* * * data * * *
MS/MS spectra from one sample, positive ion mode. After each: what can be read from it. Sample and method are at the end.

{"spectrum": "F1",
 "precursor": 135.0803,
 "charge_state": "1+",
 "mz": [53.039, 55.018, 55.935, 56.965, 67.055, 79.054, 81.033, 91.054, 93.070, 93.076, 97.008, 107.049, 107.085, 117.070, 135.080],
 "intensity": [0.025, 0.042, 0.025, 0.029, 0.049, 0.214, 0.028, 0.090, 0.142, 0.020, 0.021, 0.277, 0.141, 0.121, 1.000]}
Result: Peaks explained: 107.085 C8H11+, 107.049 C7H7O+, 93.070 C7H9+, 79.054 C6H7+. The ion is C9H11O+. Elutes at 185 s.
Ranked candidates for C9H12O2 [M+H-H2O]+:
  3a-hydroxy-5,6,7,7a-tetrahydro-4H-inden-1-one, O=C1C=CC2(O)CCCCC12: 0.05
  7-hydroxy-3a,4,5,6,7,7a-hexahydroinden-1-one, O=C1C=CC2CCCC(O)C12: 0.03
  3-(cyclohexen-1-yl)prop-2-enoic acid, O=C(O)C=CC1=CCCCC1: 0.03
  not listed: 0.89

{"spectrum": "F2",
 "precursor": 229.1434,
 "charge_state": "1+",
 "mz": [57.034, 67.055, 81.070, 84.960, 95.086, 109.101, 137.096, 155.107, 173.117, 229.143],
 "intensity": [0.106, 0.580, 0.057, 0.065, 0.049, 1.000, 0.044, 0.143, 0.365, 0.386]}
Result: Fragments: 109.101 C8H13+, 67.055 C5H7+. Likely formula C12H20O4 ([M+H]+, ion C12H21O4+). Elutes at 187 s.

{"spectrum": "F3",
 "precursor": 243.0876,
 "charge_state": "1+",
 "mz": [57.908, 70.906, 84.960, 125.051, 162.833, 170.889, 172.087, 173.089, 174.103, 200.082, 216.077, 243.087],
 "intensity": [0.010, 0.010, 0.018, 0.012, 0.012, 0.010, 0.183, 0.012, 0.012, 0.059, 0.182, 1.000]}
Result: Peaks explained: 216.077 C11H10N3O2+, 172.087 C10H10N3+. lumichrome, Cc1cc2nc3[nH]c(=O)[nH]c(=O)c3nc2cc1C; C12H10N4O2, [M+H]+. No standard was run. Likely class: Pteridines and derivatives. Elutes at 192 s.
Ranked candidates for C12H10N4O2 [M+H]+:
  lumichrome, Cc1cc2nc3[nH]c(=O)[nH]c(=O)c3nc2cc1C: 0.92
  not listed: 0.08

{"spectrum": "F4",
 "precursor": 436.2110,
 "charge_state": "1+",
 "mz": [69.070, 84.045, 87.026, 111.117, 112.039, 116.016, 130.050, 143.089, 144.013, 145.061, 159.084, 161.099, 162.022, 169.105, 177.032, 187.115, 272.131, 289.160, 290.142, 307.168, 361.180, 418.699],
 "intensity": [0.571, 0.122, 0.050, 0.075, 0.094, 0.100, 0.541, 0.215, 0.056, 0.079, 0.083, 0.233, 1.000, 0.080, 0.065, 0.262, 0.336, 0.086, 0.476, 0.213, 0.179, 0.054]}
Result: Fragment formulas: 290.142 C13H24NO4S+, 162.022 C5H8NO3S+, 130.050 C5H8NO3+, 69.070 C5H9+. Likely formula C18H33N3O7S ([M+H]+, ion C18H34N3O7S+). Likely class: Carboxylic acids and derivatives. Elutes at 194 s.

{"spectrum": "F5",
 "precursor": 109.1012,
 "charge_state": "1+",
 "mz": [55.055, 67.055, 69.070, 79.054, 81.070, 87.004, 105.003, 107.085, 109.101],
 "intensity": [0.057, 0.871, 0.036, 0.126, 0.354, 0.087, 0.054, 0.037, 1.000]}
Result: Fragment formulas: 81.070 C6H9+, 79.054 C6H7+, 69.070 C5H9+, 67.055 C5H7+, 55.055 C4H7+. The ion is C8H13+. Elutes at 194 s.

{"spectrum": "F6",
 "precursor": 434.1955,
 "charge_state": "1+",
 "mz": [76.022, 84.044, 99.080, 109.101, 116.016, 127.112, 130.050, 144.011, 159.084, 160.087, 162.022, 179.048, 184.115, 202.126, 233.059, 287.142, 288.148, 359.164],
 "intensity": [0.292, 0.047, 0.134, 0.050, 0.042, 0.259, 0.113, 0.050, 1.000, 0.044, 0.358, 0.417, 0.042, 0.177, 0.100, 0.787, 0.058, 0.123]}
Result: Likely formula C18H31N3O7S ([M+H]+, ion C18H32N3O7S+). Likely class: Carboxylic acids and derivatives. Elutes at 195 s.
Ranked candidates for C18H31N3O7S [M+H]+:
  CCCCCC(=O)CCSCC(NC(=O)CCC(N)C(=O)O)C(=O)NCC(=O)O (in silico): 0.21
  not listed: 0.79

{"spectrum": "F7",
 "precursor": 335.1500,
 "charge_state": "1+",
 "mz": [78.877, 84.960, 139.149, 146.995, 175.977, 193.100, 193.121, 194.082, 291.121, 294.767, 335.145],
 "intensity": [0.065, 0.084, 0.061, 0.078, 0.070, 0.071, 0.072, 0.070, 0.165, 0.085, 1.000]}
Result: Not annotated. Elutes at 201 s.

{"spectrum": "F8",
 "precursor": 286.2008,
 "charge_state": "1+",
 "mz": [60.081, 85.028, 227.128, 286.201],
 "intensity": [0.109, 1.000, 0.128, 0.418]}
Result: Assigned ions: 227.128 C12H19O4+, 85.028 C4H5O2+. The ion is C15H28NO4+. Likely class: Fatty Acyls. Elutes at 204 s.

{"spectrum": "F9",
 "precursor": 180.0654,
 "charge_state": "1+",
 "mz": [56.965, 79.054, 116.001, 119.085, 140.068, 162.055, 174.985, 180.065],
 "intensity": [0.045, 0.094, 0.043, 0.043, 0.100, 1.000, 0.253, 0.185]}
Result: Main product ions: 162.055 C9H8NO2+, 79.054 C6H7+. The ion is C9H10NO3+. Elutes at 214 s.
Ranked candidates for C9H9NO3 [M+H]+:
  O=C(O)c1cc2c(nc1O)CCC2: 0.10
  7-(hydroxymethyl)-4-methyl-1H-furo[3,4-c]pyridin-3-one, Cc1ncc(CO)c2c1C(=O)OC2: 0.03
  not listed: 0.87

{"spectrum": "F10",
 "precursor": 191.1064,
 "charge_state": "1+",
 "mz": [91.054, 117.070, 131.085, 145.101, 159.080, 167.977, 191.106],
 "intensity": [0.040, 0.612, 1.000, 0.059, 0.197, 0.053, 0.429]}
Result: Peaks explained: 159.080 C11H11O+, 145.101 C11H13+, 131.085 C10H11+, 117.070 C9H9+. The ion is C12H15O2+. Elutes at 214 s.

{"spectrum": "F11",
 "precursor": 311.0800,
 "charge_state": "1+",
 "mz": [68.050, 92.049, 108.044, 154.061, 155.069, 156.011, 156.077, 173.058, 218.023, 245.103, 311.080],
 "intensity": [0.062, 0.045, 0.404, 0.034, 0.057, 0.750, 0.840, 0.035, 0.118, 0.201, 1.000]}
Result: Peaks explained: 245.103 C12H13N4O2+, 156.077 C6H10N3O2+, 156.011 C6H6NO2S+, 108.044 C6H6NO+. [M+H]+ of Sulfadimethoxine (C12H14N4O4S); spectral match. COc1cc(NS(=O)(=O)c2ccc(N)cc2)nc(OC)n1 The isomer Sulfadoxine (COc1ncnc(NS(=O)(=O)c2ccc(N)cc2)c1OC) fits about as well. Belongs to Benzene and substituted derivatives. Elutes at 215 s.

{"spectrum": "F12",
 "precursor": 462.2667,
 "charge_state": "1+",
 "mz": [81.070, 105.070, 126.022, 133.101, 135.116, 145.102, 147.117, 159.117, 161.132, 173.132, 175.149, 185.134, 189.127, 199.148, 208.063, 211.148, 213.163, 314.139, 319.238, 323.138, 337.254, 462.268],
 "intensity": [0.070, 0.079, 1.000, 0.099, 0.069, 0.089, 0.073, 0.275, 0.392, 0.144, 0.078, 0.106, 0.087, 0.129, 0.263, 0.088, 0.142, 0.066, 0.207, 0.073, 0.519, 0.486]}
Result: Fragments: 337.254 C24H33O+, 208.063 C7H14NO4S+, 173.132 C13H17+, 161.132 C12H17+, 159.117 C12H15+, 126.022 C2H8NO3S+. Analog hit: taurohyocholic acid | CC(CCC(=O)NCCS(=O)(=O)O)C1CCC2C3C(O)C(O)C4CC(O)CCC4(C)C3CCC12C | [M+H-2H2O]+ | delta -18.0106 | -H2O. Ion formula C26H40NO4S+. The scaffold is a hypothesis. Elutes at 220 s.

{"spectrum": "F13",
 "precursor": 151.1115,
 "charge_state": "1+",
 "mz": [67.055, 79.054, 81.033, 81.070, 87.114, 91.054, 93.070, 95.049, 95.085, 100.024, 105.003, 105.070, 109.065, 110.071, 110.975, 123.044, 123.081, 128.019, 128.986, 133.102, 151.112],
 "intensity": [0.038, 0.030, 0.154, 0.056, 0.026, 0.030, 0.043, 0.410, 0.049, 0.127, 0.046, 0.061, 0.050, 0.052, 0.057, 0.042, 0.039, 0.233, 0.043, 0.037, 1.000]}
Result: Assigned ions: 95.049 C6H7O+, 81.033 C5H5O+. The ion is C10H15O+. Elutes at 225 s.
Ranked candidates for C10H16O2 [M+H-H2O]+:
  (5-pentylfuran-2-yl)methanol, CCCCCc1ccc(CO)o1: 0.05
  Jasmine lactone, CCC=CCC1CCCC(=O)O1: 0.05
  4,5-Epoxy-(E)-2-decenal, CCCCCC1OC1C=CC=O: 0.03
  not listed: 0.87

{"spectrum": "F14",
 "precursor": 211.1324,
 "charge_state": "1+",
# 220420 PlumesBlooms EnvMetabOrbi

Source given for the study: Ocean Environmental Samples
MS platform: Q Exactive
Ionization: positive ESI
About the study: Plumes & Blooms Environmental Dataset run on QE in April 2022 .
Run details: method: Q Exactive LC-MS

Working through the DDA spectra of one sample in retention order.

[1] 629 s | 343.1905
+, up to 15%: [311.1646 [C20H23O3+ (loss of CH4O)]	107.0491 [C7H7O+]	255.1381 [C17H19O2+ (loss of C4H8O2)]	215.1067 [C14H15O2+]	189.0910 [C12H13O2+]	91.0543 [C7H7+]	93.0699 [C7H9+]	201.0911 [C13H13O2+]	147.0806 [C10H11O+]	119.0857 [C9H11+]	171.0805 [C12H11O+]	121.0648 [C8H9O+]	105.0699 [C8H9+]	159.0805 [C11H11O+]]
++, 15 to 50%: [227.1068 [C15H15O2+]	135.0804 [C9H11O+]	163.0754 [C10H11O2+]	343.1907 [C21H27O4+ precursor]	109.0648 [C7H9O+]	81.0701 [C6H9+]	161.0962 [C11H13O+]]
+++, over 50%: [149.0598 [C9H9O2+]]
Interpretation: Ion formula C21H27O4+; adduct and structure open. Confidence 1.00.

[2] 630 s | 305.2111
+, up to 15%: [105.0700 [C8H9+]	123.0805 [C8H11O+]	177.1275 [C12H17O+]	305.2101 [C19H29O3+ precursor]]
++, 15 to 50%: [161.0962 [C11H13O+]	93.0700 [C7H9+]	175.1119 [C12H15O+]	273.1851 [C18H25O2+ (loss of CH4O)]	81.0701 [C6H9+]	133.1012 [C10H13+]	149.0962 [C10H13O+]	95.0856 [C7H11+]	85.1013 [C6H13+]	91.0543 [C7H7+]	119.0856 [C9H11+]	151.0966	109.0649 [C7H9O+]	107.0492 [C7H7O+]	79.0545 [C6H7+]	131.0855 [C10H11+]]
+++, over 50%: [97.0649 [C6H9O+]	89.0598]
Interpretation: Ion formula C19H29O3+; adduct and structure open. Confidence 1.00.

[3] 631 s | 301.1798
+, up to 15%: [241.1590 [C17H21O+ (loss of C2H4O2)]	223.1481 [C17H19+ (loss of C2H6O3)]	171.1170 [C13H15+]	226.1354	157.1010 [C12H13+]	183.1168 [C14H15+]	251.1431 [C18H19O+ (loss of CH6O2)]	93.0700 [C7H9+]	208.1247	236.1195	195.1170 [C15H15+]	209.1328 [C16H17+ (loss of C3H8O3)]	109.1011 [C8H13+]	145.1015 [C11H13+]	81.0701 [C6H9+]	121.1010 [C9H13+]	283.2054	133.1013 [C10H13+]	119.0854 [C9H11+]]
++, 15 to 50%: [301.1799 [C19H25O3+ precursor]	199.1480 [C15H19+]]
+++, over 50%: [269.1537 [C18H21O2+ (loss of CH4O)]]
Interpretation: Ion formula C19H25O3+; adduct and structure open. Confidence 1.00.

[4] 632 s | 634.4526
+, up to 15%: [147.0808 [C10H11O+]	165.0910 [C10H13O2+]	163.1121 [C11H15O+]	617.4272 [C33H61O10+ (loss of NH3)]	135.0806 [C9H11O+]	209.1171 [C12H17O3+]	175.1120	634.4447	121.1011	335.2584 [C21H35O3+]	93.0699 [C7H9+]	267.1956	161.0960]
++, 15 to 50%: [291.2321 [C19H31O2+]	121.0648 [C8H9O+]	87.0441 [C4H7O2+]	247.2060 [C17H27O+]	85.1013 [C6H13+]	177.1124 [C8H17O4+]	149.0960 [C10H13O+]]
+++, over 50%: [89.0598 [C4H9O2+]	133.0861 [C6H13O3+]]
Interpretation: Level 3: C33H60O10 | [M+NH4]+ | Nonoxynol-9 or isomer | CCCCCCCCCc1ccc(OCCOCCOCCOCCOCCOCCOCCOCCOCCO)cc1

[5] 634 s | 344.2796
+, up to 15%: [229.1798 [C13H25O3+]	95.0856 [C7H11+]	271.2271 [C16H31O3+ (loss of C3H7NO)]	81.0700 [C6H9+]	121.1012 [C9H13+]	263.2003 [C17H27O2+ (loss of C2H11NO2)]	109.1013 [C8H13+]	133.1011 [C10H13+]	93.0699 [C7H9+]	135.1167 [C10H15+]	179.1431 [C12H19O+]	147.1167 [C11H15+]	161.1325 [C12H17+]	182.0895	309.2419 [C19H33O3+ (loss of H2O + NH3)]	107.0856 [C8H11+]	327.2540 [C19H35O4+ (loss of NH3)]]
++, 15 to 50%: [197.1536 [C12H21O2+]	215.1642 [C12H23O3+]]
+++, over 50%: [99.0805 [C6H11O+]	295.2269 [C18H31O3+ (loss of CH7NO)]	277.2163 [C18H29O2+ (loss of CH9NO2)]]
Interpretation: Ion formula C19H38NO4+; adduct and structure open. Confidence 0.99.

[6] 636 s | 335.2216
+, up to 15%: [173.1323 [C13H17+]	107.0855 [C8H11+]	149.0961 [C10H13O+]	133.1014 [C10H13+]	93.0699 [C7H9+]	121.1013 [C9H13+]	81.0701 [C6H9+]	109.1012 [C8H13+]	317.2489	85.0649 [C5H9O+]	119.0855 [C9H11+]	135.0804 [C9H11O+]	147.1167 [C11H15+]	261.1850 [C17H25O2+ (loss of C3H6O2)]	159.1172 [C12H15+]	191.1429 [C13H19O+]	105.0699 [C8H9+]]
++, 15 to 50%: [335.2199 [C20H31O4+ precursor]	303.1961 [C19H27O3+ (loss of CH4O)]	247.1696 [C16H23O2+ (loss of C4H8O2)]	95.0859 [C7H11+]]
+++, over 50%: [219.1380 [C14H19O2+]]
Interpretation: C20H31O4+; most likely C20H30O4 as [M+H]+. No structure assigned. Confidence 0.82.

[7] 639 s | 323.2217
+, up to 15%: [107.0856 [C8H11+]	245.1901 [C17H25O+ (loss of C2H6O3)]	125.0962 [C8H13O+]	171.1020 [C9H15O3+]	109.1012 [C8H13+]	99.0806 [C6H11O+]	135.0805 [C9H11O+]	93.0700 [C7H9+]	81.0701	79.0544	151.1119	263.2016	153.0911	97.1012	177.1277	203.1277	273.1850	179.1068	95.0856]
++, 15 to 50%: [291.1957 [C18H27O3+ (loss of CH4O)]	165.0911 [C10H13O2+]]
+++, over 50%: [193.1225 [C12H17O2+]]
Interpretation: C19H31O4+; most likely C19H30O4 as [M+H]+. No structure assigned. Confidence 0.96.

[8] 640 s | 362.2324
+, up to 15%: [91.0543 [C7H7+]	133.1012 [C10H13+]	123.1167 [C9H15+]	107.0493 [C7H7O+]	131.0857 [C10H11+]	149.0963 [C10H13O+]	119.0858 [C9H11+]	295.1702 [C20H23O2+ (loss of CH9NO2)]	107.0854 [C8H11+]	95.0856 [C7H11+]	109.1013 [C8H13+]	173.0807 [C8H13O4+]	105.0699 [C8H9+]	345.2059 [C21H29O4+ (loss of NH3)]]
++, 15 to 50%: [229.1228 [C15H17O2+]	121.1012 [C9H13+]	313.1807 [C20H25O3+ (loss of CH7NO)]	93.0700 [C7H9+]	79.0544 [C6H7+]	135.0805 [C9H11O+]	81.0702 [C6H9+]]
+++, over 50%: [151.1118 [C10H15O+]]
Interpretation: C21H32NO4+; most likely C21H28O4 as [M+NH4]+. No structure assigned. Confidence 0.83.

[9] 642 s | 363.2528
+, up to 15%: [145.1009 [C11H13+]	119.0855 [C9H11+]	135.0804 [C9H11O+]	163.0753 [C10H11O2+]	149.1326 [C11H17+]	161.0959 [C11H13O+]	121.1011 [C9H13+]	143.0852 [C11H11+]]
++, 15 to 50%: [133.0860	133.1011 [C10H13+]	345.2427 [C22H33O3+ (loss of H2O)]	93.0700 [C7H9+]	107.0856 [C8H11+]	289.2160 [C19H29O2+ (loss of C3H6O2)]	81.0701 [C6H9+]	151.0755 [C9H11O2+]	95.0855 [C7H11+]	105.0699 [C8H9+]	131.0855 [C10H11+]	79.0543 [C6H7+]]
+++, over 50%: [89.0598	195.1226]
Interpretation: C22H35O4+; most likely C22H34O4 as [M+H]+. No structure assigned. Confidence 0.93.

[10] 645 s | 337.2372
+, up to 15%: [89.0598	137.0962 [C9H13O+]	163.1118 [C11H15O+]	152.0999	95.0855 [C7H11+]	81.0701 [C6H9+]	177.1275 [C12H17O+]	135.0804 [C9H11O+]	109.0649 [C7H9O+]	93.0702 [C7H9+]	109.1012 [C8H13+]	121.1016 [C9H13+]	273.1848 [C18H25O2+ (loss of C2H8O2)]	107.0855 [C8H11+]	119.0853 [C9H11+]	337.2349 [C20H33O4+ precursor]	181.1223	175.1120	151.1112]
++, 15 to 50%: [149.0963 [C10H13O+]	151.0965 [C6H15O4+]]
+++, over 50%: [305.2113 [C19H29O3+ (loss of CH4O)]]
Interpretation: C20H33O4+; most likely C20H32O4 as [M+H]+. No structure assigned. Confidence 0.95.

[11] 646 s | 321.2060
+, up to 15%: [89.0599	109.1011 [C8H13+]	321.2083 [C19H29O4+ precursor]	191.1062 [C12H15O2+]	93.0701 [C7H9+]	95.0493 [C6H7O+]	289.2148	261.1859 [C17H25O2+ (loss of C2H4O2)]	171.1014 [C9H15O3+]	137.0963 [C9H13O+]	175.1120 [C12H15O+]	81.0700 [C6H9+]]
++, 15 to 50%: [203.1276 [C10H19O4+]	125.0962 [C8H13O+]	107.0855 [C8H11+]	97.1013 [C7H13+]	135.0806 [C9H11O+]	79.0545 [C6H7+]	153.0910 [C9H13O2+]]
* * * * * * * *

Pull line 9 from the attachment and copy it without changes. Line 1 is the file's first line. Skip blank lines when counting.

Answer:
  3a-hydroxy-5,6,7,7a-tetrahydro-4H-inden-1-one, O=C1C=CC2(O)CCCCC12: 0.05